Dave had been noticing the bilge pump running more than usual, so he pulled the cover off the engine and looked in the back.  What he found was a small amount of water coming through the hull.  So he decided to try and put an epoxy patch on it until we could get to a marina, where we could get hauled out and a permanent repair done.  

We left No Name Harbor and headed north towards a marina, north of Miami, that was advertised in the guide books.  This took us back through the sailboat races, bridges and back to Florida University Cove to wait for our appointment to be hauled out.  While waiting, Dave called and found out that there was a great number of hidden costs and getting hauled out was going to be extremely expensive, even without repairs.  We decided to cancel our haul out at this marina and try someplace else.  We called Jay, our friend in Marathon, to ask if he could recommend any reasonable marinas.  He suggested Key Largo Harbor Marina.  We turned around again and headed south to No Name Harbor.  When we arrived back, we noticed that the bilge pump was running every 7 minutes, instead of 40 minutes before.  Dave called Tow Boat U.S. and arranged to have us towed to Key Largo Harbor Marina.  We left No Name Harbor  about 5:00 PM and arrived at  Key Largo Harbor Marina just before Midnight not a fun trip.  We were pulled out of the water Monday morning and found the weld around the strut holding the cutlass bearing had cracked.  It turns out that there was a slight bend in the prop shaft and the vibration from it caused the crack. So 2 weeks later a new prop shaft, cutlass bearing zinc anode and a whole lot of welding later we were back in the water. We had to wait here for another week and half till we got a weather window to cross the Gulf Stream to Bimini.

February 23rd the weather looked good for crossing , we got up early and left about 5:30 AM and headed down the canal. We got as far as the entrance to the channel and came to an abrupt stop, apparently they have 16’ in the canal and only 5’6” at the entrance at low tide. After a leisurely breakfast we floated free and started our trip to Molasses Reef and on to the Gulf Stream. The trip across the Gulf Stream was a lot different from last year as we were a lot farther south than our destination so we felt the effects of the Stream for most of the day. Normally with our boat we are happy to be doing 6 knots but with the motor running a nice breeze in the sails and the Gulf Stream , we saw as high as 9 knots on our GPS chart plotter. Our late start was going to put us into Bimini after dark and the current would be very strong. We anchored at Gun Cay in Honeymoon Harbour just south of Bimini 12 hours and 77 miles later.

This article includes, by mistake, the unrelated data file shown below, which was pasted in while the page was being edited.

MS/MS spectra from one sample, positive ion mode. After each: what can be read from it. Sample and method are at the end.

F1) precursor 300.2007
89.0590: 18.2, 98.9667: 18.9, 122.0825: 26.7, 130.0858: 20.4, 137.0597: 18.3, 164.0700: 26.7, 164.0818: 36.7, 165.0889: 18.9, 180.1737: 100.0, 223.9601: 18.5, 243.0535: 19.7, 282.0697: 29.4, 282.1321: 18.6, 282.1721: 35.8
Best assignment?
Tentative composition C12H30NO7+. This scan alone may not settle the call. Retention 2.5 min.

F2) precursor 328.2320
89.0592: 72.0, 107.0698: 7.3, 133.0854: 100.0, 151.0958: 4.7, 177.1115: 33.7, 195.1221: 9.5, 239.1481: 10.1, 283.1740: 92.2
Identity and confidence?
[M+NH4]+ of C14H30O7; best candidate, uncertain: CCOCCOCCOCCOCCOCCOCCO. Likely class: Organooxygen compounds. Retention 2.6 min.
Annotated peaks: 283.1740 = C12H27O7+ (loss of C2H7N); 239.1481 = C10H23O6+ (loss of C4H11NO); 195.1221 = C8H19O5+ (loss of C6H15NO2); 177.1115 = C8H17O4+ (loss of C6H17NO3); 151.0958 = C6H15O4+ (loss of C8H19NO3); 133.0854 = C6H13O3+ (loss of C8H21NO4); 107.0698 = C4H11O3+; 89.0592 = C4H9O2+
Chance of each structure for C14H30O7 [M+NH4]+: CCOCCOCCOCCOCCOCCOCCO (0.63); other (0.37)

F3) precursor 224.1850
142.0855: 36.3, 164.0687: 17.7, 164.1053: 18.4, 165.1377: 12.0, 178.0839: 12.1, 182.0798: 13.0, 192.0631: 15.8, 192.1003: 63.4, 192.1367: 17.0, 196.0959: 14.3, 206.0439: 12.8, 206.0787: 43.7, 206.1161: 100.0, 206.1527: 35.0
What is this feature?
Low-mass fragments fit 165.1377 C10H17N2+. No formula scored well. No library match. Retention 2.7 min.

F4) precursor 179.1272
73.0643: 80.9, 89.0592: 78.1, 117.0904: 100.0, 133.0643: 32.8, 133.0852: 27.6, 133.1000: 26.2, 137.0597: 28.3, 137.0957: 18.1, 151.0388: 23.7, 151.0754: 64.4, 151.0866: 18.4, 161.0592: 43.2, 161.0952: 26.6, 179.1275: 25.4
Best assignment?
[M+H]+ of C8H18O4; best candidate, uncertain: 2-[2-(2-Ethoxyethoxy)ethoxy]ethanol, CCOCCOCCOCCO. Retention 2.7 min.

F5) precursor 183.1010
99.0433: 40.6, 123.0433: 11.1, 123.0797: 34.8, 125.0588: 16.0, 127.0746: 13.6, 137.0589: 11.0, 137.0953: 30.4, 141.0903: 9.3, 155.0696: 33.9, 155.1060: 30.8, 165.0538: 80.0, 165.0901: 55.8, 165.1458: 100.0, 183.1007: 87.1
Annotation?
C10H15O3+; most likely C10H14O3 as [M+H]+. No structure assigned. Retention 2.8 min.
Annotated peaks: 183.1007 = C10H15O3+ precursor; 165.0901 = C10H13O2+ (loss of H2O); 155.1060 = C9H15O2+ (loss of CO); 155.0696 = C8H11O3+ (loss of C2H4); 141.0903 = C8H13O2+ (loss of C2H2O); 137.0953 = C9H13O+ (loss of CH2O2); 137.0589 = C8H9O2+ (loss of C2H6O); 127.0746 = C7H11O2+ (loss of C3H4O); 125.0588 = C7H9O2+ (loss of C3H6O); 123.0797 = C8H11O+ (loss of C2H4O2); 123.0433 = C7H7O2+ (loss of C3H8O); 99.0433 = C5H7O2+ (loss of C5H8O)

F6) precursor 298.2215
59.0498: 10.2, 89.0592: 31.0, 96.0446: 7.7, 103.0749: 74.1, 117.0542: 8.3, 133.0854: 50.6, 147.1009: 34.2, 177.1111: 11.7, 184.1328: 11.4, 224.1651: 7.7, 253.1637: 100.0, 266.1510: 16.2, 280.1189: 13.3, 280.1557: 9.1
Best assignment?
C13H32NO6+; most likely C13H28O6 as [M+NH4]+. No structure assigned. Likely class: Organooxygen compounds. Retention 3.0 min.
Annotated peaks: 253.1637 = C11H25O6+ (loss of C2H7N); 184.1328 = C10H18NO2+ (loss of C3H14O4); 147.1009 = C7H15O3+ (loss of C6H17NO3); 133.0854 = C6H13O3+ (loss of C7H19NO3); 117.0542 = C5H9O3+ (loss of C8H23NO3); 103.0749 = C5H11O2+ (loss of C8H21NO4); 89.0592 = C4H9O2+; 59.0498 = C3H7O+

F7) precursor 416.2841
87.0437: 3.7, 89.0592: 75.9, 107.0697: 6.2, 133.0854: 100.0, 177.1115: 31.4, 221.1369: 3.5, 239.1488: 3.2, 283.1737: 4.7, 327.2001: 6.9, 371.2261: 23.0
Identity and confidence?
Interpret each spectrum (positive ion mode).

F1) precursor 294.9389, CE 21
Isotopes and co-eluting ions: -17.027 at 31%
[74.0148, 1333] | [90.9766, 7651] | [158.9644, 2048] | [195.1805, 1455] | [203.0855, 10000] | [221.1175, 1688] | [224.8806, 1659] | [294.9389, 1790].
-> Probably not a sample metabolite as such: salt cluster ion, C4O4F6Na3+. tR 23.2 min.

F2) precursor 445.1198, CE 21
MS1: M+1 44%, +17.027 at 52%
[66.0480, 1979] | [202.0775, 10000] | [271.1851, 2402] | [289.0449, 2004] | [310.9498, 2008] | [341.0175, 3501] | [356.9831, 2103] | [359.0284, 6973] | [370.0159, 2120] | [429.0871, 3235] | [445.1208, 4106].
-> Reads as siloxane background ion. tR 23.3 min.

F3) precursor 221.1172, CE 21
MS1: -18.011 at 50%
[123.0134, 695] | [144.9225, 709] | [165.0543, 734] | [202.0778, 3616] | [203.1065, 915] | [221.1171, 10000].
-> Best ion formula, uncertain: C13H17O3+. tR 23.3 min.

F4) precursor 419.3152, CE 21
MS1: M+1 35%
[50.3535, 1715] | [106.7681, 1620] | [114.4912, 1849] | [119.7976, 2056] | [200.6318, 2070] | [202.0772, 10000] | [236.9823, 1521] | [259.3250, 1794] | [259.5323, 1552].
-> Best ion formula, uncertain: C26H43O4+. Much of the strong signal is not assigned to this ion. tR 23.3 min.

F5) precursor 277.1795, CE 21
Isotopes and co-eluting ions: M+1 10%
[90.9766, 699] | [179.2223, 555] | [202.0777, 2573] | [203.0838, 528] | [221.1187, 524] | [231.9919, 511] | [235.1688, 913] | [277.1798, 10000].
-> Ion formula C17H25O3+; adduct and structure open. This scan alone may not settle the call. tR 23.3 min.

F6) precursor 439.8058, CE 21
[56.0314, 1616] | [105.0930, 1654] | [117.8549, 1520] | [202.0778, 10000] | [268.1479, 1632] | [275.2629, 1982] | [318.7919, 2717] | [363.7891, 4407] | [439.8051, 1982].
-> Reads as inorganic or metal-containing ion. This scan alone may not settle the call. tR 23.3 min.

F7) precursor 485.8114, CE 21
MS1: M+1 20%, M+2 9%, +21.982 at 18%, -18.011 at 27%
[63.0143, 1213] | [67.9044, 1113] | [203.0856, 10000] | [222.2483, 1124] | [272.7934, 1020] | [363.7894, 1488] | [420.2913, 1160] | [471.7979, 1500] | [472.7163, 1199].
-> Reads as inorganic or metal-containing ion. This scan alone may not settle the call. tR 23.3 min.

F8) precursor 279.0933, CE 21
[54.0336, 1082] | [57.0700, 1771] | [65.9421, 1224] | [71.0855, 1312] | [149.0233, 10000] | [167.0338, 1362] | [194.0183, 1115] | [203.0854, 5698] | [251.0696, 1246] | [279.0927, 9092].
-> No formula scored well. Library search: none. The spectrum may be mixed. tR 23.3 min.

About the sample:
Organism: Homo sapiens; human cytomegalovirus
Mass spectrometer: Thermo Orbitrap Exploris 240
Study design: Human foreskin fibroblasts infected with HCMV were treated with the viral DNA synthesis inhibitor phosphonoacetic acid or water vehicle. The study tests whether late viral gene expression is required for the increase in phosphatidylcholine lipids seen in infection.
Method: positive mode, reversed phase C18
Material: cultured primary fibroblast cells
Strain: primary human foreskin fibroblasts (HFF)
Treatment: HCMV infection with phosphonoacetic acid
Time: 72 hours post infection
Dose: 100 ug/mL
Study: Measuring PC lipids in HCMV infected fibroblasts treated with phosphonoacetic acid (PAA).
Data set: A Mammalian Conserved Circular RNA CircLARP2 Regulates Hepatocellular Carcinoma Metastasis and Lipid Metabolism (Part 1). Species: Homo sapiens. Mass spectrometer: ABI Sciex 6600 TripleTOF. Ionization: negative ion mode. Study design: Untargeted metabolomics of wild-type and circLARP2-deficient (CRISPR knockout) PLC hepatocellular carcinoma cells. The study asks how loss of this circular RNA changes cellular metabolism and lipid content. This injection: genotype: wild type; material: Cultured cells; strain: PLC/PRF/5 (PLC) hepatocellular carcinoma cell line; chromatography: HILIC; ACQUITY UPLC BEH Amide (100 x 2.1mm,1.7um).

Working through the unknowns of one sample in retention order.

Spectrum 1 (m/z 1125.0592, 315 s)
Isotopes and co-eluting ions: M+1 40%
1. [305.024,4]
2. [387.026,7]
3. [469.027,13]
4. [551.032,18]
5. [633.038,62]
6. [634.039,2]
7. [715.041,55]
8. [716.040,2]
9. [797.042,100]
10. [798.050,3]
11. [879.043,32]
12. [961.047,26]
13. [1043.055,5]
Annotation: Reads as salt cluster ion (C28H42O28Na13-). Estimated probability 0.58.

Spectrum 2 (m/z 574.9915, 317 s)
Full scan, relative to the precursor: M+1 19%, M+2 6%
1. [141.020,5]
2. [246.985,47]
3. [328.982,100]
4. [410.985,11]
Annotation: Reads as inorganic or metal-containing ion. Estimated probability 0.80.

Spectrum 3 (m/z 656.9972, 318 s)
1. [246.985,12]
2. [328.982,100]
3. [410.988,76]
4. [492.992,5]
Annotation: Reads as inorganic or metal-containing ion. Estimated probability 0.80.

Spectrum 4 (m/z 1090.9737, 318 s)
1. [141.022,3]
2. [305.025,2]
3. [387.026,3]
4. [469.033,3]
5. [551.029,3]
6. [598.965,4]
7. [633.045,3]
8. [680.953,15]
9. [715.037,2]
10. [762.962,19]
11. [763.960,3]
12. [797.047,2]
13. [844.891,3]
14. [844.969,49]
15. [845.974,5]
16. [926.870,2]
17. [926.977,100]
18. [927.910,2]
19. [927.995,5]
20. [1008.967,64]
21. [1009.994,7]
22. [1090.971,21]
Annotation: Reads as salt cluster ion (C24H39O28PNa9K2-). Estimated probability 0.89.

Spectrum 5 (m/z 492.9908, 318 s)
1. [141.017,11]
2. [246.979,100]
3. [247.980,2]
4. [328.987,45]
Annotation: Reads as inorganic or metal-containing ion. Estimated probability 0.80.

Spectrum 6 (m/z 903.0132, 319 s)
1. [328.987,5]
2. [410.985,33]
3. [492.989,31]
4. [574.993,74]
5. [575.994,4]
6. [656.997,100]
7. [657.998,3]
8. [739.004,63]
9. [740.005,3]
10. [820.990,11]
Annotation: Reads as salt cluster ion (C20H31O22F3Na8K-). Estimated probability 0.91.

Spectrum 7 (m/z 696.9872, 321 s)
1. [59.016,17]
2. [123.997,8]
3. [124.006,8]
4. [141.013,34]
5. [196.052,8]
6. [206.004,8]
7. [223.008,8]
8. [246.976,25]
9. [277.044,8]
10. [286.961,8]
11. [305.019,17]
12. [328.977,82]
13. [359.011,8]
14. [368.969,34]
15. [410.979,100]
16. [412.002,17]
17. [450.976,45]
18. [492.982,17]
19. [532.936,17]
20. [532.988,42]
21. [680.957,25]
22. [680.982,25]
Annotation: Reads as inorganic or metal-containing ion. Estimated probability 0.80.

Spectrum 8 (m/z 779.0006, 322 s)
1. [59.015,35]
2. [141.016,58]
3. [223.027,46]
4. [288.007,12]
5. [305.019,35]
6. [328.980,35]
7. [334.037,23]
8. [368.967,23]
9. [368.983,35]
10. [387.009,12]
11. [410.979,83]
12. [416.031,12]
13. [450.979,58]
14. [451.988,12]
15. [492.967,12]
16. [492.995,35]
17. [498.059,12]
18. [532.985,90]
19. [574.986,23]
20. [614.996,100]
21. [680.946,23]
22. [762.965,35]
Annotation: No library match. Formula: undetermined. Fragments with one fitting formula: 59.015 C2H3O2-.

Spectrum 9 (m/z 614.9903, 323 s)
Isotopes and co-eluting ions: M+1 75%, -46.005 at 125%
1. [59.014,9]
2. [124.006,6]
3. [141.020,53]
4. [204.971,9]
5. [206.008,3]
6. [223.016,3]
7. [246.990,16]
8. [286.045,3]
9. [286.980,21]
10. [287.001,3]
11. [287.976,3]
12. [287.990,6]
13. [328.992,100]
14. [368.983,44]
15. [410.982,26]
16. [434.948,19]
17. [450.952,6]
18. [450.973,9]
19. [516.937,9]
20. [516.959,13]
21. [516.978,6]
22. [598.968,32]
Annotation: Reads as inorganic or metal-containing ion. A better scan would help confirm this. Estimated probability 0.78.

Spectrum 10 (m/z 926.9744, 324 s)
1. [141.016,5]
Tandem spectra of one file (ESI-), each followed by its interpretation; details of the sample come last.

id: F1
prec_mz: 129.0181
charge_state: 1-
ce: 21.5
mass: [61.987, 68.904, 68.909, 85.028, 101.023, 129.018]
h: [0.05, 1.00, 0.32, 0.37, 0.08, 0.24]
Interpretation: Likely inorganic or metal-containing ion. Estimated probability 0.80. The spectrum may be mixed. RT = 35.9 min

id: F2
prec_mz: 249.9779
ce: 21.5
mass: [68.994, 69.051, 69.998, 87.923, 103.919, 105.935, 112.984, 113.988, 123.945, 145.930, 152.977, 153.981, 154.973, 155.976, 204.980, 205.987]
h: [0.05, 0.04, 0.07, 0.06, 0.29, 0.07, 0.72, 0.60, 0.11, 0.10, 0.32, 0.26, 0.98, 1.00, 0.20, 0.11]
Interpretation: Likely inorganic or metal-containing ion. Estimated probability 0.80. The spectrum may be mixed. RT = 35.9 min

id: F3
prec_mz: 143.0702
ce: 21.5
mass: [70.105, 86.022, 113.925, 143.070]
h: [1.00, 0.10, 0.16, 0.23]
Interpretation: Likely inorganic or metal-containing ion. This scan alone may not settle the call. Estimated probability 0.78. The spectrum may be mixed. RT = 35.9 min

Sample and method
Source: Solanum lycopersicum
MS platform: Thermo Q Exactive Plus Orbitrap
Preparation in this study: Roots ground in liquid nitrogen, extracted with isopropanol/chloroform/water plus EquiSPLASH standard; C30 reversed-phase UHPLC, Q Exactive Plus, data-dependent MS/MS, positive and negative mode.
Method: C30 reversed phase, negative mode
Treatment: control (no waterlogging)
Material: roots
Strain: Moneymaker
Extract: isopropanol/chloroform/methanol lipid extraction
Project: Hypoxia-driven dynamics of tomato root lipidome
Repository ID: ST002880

Anchoring in Honeymoon Harbour was very rocky ( missed the small print mentioning the surge in the anchorage). We left late in the morning timing our arrival in Bimini for slack tide ( the time between the tide going in and when it starts to go out) this made for an easy time docking at Brown’s Marina on North Bimini. Anyone who has tied to the dock in Little Currant in the North Channel on Manitoulin Island would be able to relate as the currant was very similar. After clearing through Customs and Immigration we have officially have arrived back in the Bahamas.

Miami skyline from the ICW

Olympic Sailing Teams practising in Biscayne Bay 

No Name Harbor on Key Biscayne

Our new prop shaft and bullet proof strut

The original African Queen completely restored and offering cruises out of Key Largo

New friends we met at Key Largo Harbor Marine

More new friends we met at Key Largo Harbor Marine
Everyone was so helpful when we broke down

Arriving at North Bimini channel. Back in the Bahamas :)

Friday, 20 February 2015

January 26, 2015

In early December we travelled down to Indiantown and Time 2 Go.  We wanted to be home for Christmas and still be able to take off cruising early in the new year, so the trip was a work week.  Time 2 Go was moved to the work yard on December 9th and we spent the next week cleaning, polishing, painting, fixing and stocking up, before flying home on Dec. 16th.  

After a great Christmas with family, on January 8th we left Port Elgin in typical Bruce County weather (white-outs, closed roads and knee deep snow), we headed to Niagara to visit family before flying out on January 10th to West Palm Beach, Florida.  

On Monday January 12th, Time 2 Go was moved from the work yard to the water, where we started our final preparations.  By Friday we were feeling comfortable with the boat and ready to go.  The following morning we left Indiantown and headed for the mooring field at Sunset Bay Marina in Stuart.  The Intercoastal Waterway can get extremely busy, with very big and very fast boats on the weekend.  So our plan was to spend the weekend in Stuart, buying more provisions and visiting the Farmer’s Market in old downtown Stuart,  before proceeding on.  

On Monday we left Stuart and started south, our planned destination was Peck Lake.  Peck Lake is an anchorage off the Intercoastal Waterway that has easy access to a really long ocean beach.  The temperature in the low 60’s and high winds out of the north, made our decision that Monday was not going to be a beach day, so we continued on to the Lake Worth anchorage.  Our plan was to go offshore to Fort Lauderdale, rather than the ICW, but the continued high wind speeds from the north are forcing us to travel the ICW south again.  The stretch of the ICW from Lake Worth to southern Miami is noted for the large number of bascule bridges that only open at a set time.  We remember these bridges well from our first trip south.  It felt like we were constantly racing from bridge to bridge to make the next opening.  We were not looking forward to this again.  On our first day travelling from Lake Worth to Boca Raton, we did 12 bridges, all opening at a set time.  The surprising thing was, it was slightly easier this year, as we had recorded the times before on our last trip through.  We ended our day anchored in Lake Boca Raton, a square lake surrounded with high rises, definitely not like a  North Channel anchorage .